Photography by Danny Fulgencio.
Rusty hinges on an old wooden gate screech, and gravel crunches underfoot as Mariana Greene walks the stony path into the extensive garden that spans her backyard. A slight breeze rustles the leaves, and she brushes away the foliage that encroaches the path, speckled with flower petals from a recent storm.
Water dribbles from a small waterfall and splashes into a homemade pond that Greene passes on her way to a white patio chair in the center of the garden. She plants herself in the seat as chirping birds and crickets disturb the silence of the overcast afternoon.
Rocking back and forth in the chair, Greene surveys the garden and takes note of the tasks that must be completed. Overgrown foliage needs to be cleared, flowers must be deadheaded and the soil needs fertilizing. But the East Dallas neighbor doesn’t mind the work. Puttering in the garden is the only thing she wants to do anyway — at least until the mosquitoes come.
“I grew up from the beginning of my life as someone who loved flowers,” Greene says. “Even though I worked full time and raised a kid, on the weekends, I did nothing but garden. Now that I’m retired, I have more time to do that.”
When Greene and her husband moved into their house on Bryan Parkway 35 years ago, the backyard was a flat expanse of grass. But Greene wasn’t interested in growing grass. She dug flowerbeds until there wasn’t any more room. Then she added pot after pot to the space that eventually became an outdoor oasis.
“I was so foolish about biting off more than I could handle,” Greene says. “I spent so much money on plants and then killed them and had to replace them. I interviewed people who were successful gardeners. But everything I learned, I learned by doing, killing and reading, reading, reading.”
Her misadventures in the garden entertained readers throughout the Dallas-Fort Worth area through a weekly “Gardening Fool” column that ran for about 10 years in the Dallas Morning News. But perhaps Greene is best known as a pioneer in urban chicken keeping.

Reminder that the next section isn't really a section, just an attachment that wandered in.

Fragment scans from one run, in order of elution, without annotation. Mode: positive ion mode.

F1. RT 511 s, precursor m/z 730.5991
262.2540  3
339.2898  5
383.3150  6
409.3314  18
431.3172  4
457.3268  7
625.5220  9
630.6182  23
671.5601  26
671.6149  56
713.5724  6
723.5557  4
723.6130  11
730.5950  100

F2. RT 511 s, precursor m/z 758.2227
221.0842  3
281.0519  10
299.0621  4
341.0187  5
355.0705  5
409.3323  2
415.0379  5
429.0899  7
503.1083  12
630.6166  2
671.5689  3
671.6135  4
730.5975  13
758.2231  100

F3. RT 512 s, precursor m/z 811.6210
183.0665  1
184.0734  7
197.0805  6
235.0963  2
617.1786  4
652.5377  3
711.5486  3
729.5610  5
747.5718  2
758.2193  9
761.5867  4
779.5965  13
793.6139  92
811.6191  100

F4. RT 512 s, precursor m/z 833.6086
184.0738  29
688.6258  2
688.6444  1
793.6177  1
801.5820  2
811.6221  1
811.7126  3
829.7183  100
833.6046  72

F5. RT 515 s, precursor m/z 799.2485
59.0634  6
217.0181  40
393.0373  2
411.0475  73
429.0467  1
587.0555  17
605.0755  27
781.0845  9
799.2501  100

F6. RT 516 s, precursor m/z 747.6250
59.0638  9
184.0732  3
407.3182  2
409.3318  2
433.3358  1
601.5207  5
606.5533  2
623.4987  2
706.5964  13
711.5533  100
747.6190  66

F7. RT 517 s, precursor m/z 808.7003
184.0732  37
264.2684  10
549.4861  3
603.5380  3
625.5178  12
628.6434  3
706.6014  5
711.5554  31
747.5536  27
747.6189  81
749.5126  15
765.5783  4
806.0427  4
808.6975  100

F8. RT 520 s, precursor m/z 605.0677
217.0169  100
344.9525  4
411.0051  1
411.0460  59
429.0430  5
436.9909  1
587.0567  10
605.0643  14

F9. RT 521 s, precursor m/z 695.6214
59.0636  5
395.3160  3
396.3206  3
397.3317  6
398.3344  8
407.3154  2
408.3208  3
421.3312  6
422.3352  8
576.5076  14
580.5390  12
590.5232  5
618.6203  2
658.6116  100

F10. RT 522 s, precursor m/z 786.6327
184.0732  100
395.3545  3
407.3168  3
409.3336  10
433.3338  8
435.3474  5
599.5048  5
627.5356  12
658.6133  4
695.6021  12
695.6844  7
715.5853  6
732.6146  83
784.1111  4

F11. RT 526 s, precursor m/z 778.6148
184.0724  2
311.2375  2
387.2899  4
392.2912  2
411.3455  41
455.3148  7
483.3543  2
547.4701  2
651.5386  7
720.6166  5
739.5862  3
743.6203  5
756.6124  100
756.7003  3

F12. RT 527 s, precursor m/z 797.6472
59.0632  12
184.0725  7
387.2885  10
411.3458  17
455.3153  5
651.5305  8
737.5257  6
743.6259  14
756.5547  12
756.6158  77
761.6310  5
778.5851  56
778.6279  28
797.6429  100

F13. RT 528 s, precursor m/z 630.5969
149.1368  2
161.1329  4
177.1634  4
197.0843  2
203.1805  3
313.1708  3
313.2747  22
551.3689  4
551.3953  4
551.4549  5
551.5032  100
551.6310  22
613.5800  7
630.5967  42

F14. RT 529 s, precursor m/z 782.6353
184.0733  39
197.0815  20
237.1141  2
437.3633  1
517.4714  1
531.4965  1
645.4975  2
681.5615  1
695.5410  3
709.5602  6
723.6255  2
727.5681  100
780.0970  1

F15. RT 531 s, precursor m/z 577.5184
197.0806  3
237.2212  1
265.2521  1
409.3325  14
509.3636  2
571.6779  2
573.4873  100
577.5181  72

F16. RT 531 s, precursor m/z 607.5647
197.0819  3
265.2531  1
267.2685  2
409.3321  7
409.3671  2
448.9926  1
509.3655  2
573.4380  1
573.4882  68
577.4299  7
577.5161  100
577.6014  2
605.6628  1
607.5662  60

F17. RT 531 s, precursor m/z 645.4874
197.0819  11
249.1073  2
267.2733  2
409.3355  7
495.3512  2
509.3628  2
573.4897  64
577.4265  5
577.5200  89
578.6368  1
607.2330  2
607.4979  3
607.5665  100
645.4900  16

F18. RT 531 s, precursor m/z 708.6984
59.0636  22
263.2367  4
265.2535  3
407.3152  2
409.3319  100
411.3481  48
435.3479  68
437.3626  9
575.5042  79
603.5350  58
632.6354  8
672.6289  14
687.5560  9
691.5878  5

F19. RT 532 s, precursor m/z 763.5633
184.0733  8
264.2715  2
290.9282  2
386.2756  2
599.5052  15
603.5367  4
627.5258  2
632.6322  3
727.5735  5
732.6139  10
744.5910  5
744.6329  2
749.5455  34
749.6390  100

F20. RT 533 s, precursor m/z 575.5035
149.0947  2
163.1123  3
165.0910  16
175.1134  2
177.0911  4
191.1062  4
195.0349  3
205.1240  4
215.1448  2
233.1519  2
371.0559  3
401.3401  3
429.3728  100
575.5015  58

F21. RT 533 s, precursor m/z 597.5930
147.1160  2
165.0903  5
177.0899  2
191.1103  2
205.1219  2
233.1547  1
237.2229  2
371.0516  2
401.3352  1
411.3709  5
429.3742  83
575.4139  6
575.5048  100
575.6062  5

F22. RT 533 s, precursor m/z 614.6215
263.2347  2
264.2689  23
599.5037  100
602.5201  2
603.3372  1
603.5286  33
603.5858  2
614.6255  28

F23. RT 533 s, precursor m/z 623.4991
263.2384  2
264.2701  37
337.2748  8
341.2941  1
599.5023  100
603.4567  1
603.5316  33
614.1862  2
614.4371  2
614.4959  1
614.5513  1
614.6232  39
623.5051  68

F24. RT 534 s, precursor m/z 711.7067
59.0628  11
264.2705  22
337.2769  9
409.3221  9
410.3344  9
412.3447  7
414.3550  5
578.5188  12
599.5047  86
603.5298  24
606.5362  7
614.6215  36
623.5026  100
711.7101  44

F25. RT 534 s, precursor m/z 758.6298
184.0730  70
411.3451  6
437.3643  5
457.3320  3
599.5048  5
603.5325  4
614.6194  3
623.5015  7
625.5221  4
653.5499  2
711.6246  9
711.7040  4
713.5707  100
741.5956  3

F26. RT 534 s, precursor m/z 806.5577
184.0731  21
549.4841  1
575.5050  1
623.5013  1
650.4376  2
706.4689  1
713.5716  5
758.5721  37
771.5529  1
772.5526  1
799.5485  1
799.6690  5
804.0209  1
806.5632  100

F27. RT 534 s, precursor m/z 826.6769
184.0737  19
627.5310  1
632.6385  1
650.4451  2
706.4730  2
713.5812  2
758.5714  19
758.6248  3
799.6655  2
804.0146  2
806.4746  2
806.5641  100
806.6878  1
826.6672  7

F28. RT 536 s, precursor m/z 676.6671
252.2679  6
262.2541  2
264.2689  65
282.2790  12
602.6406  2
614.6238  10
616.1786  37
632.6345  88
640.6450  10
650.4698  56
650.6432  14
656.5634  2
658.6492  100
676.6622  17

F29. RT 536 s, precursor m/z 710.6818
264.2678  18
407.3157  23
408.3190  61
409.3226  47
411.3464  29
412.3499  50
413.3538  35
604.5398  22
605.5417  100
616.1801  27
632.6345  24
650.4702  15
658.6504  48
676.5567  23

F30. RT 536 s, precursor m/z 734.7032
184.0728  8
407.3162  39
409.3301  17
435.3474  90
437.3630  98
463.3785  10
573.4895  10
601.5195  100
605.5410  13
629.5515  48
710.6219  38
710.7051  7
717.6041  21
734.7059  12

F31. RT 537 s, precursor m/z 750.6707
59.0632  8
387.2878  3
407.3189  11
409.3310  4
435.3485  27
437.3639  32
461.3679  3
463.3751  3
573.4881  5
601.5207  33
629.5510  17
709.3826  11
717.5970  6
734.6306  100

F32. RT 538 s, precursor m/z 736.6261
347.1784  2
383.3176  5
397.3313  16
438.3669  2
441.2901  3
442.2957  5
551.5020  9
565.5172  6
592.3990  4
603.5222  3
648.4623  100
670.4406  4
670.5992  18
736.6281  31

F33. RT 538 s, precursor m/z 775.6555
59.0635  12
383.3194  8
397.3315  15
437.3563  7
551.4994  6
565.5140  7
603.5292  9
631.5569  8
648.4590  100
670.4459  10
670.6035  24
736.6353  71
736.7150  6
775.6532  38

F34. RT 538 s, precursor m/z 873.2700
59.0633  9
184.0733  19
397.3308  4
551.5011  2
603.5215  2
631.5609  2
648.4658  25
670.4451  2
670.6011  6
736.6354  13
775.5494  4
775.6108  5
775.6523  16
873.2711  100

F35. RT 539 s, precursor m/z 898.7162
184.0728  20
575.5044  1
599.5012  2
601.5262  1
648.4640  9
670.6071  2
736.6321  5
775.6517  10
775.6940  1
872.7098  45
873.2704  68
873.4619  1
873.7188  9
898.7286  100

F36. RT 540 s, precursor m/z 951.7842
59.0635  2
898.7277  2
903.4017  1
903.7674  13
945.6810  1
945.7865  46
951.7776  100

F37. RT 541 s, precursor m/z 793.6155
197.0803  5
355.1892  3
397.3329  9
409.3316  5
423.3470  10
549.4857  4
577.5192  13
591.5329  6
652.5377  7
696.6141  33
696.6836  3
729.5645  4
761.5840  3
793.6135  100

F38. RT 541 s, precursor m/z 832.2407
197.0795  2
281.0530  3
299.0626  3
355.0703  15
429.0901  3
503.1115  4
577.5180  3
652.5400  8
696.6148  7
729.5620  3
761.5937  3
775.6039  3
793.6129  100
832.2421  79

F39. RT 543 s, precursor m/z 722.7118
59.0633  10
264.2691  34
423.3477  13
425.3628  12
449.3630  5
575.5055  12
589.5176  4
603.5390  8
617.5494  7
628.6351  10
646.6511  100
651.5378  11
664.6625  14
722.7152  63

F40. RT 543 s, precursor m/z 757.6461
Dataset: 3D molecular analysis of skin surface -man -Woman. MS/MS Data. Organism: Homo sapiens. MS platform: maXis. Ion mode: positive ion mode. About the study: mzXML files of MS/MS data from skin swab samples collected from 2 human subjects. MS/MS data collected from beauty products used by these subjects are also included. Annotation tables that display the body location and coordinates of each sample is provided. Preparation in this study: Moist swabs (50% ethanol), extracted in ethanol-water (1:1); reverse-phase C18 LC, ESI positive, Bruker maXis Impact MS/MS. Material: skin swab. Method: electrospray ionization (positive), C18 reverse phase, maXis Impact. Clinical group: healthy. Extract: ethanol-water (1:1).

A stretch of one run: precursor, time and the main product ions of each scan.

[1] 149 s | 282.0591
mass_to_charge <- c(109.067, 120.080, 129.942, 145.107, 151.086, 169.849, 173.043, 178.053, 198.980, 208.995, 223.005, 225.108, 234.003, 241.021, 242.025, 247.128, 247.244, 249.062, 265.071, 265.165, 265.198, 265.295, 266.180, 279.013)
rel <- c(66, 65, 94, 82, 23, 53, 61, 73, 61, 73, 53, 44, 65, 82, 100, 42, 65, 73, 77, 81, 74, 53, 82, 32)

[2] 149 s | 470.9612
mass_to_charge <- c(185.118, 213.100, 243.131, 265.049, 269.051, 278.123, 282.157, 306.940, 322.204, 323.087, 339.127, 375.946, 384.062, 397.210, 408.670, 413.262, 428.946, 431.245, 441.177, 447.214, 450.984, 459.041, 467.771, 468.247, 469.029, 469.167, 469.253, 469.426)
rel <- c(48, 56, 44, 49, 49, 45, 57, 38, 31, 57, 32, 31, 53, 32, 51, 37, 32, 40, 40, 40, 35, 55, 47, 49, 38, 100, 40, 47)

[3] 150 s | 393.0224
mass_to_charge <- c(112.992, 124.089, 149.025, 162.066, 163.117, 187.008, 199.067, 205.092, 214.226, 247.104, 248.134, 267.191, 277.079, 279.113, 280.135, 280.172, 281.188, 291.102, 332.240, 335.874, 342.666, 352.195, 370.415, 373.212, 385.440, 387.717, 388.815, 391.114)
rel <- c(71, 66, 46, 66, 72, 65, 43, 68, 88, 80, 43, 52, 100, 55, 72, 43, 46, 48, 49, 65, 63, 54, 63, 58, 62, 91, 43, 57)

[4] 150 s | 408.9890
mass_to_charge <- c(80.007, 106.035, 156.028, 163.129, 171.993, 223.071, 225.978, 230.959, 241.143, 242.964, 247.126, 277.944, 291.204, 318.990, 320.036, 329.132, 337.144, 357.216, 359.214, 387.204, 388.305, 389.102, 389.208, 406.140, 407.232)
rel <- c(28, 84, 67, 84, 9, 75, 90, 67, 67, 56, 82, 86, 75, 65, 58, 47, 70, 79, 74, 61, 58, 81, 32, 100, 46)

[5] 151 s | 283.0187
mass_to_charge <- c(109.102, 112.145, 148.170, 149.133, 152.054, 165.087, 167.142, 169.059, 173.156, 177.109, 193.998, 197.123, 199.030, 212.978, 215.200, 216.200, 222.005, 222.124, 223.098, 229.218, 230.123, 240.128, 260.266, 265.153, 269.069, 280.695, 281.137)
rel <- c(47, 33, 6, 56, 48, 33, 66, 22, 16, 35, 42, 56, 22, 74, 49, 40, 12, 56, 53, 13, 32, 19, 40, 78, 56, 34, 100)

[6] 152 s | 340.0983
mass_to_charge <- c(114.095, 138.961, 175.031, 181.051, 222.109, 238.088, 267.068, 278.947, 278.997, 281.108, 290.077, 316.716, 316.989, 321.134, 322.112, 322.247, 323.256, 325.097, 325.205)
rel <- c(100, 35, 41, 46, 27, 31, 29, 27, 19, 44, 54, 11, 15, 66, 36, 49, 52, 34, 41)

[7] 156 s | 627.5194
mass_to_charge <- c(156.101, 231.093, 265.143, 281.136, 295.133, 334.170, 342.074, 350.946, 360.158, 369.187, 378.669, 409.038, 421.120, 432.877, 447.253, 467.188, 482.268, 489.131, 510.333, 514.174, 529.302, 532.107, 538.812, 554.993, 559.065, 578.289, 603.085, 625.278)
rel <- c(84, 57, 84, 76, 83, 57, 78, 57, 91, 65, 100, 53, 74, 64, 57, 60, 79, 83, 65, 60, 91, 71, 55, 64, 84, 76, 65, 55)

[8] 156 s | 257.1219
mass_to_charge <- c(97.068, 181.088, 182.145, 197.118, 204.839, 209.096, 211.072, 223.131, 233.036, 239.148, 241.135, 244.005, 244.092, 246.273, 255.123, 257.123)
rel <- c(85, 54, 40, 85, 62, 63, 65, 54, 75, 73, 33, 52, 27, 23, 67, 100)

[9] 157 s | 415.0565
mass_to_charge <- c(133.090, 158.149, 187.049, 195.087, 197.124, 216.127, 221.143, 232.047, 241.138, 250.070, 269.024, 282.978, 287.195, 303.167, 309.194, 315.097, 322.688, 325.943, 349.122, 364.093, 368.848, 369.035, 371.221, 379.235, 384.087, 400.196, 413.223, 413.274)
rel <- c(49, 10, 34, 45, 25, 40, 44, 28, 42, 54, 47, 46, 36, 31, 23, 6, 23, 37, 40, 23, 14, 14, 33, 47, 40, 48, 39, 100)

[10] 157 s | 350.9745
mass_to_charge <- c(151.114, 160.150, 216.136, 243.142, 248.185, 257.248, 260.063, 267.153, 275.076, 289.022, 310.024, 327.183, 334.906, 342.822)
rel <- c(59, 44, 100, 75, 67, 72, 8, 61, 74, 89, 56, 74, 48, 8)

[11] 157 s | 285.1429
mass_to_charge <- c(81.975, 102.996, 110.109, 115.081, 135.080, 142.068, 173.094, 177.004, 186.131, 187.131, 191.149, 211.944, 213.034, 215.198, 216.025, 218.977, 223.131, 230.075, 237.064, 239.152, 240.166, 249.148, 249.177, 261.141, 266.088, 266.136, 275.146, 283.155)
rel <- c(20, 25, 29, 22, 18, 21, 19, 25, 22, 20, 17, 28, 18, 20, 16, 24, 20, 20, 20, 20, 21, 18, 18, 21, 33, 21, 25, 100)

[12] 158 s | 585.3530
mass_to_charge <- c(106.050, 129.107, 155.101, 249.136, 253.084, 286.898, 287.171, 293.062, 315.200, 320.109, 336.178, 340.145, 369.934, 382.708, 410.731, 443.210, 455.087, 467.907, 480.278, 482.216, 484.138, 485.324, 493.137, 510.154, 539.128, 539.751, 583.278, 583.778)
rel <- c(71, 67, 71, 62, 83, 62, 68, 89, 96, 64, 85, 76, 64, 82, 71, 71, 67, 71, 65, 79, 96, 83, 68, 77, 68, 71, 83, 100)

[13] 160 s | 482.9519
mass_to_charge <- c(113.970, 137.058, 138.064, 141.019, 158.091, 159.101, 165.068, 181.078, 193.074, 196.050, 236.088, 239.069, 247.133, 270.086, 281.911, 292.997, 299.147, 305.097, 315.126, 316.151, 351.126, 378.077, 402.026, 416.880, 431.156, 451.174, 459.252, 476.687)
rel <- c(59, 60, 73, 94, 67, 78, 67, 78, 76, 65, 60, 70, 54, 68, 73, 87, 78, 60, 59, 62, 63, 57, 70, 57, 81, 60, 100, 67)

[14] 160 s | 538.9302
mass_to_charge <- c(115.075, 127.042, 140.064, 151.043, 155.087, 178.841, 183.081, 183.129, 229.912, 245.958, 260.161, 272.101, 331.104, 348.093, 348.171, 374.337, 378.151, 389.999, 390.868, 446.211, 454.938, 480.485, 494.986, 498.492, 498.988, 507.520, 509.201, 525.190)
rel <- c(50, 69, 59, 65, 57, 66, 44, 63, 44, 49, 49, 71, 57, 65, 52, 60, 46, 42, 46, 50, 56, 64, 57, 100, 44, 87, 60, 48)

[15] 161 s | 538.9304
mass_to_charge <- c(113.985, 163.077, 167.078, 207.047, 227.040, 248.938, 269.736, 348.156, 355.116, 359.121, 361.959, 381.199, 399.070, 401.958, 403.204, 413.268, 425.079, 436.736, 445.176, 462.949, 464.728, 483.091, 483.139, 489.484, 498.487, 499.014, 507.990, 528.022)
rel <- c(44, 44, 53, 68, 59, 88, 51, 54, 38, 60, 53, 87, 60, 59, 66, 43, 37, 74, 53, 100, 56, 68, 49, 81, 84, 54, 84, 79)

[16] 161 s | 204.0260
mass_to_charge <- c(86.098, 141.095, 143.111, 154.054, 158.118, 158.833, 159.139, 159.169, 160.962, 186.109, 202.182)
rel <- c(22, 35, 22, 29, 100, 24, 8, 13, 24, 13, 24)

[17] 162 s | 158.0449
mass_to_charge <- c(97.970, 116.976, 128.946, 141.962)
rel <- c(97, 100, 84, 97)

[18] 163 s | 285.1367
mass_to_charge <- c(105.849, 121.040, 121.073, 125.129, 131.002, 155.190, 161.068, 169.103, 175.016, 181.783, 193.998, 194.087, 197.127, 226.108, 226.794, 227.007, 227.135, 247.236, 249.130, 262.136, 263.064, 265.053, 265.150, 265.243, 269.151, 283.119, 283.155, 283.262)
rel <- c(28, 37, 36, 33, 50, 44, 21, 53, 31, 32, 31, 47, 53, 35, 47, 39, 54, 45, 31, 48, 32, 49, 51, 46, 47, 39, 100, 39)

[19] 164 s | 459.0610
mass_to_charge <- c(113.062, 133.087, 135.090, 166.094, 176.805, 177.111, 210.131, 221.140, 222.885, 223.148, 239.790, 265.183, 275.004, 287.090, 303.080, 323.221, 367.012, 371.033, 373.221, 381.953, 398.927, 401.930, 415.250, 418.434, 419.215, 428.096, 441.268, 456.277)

Greene started keeping chickens in 2003, nearly a decade before city dwellers flocked to the trend. Although many people are drawn to the idea of free, local eggs and a humane alternative to commercial hatcheries, it was Martha Stewart who first piqued Greene’s interest in the 1980s by recommending chickens as excellent gardening companions in Living magazine.
Gardening companions they may be, but they can also be quite pesky, Greene says. When she works in the garden, she often has to break up fights that erupt over a tasty grub worm or keep a jet hose at the ready to spray at their heels if they attempt to eat her precious plants.
With eight pet chickens, trouble in the henhouse provided plenty of fodder for a monthly chicken column to run alongside “Gardening Fool.”
There was even some for her husband, Dallas Observer columnist Jim Schutze. In a January article, Schutze wrote about the time he came home to find his wife sampling mouthfuls of dried mealworms to feed to the chickens. Turns out, she was just toasting almond slivers for a salad. But his concern shows just how far Greene might go to pamper her pets.
“Even before Austin, Dallas was a very popular city for backyard chickens,” Greene says. “I’m happy to take some credit in that. I wanted to share the fun of them. The chickens are so goofy. They’re just entertaining animals to be around.”
For decades, Greene tended the chickens and her garden alone. To his credit, Schutze built the chicken coop, the pond and a pergola covered in his wife’s favorite heirloom roses. But it was Greene who planted, preened and protected the flowers from nemeses like squirrels, which dig up her bulbs before they bloom.
After a case of West Nile virus and encephalitis in 2015, Greene never regained her stamina. She now has a garden assistant to help her trim the plants and do the heavy lifting. It’s a service she says her husband is more than willing to pay for.
“My helper is very careful about not stepping on my plants and not breaking my flowers,” Greene says. “My husband doesn’t seem to notice. He plants his feet on something that’s about to bloom. That’s his way of getting out of the work. Although, he loves that this makes me happy. I miss getting to see different gardens and writing those stories, but it’s still a passion.”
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